Icon, the California shop behind vehicles like this Toyota FJ44 and first generation Ford Broncos, has been expanding its reach in the past few years. Moving past its off-roading roots has allowed the company to customize all sorts of vehicles, from a 1967 Volkswagen Type 2 to a mid-1990s police-spec Chevrolet Caprice. With this 1973 Volkswagen Thing, Icon has made another step forward into the world of electric vehicles.

This new model is part of Icon's Derelict series that is meant to combine classic and often unrestored style with modern mechanical components. In that vein, the yellow paint on this Thing (Type 181 if we're getting specific) is untouched and all original. From a distance, it looks like nothing more than a particularly well-maintained Volkswagen. As Icon founder Jonathan Ward explains in the video, the real details require a keen eye.

The biggest difference between a standard Thing and Icon's creation is the ditching of the anemic Volkswagen flat-four in exchange for an electric powertrain. Icon worked with Zelectric, Stealth EV, and AM Racing, the latter for the electric motor. Total output is 180 horsepower and either 180 or 210 lb-ft of torque (Ward says 180 in the video, but the description lists 210). That's nearly four times the power of the VW's original engine.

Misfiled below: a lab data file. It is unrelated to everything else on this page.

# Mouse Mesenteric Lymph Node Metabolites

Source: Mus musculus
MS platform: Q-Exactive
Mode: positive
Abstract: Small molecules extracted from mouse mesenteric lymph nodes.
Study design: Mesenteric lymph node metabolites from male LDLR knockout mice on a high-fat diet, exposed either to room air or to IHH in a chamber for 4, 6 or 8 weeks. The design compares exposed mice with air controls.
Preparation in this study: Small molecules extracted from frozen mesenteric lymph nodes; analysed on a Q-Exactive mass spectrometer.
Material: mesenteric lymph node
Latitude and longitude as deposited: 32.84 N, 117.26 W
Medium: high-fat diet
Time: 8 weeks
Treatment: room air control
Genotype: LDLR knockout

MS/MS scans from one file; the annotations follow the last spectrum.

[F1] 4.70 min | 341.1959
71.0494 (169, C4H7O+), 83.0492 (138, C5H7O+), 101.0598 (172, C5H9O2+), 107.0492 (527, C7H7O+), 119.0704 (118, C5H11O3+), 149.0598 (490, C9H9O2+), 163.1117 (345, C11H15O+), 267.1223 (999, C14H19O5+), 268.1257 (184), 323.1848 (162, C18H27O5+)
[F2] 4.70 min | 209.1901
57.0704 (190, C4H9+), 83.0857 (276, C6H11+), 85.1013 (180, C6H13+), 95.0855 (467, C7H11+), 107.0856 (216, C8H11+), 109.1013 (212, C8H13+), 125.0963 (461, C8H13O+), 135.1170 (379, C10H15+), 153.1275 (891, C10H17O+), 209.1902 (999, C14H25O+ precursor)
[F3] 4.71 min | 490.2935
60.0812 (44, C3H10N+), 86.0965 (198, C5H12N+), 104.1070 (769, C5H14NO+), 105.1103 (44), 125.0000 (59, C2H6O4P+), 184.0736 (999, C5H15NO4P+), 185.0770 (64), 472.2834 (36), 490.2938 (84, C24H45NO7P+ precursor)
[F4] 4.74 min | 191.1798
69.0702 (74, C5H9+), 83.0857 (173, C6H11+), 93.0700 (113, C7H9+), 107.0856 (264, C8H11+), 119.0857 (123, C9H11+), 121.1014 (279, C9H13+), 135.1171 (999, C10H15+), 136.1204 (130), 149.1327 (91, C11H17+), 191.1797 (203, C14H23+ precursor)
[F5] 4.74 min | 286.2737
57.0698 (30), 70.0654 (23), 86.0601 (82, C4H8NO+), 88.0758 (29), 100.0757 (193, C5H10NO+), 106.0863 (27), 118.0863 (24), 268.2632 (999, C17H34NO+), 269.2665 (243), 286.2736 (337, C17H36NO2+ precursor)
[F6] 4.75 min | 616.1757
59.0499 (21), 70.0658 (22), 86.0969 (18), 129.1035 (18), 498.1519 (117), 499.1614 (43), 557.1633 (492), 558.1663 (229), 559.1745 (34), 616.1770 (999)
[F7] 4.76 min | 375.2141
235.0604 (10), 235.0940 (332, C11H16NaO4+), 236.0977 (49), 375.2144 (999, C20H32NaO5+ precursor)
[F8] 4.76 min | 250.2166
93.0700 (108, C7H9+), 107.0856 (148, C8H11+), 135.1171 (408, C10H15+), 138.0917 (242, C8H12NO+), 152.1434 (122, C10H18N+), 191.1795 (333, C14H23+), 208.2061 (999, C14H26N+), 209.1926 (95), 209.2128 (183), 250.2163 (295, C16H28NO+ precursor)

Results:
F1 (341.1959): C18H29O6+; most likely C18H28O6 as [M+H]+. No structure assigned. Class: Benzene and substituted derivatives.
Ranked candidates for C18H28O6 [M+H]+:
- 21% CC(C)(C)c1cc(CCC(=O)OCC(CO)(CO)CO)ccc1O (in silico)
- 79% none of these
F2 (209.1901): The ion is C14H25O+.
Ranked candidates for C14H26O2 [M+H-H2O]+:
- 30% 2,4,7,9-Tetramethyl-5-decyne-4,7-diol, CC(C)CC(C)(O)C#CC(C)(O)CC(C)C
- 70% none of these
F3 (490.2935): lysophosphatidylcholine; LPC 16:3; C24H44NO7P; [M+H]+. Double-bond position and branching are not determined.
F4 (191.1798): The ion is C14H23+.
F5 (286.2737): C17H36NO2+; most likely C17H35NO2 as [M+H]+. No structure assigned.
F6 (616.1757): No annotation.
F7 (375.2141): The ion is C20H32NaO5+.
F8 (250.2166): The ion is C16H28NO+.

The entire drive unit is wonderfully displayed in the Thing's rear. As with other Icon projects, a lot of thought was put into presentation as well as driving dynamics. Unfortunately, the 40 kWh battery pack takes up most of the frunk, leaving little room for any luggage. The intakes on the rear fenders are still used to keep the motor and battery cool.

Other mechanical upgrades include Wilwood disc brakes, fully adjustable coilover suspension, and the addition of swaybars. There is a custom digital gauge cluster in place of the old analog unit, showing all relevant EV information. An upgraded sound system (anything would be an upgrade over stock) places bluetooth speakers at the car's corners.

A refreshed top, new door uppers, a Line-X floor, and miles of weatherstripping were added to cut down on noise and rattles. As Ward says, the car always rattled, but the quiet electric motor makes it far more noticeable.

Watch the video for a full breakdown from Ward as well as a few shots of the new Thing doing donuts.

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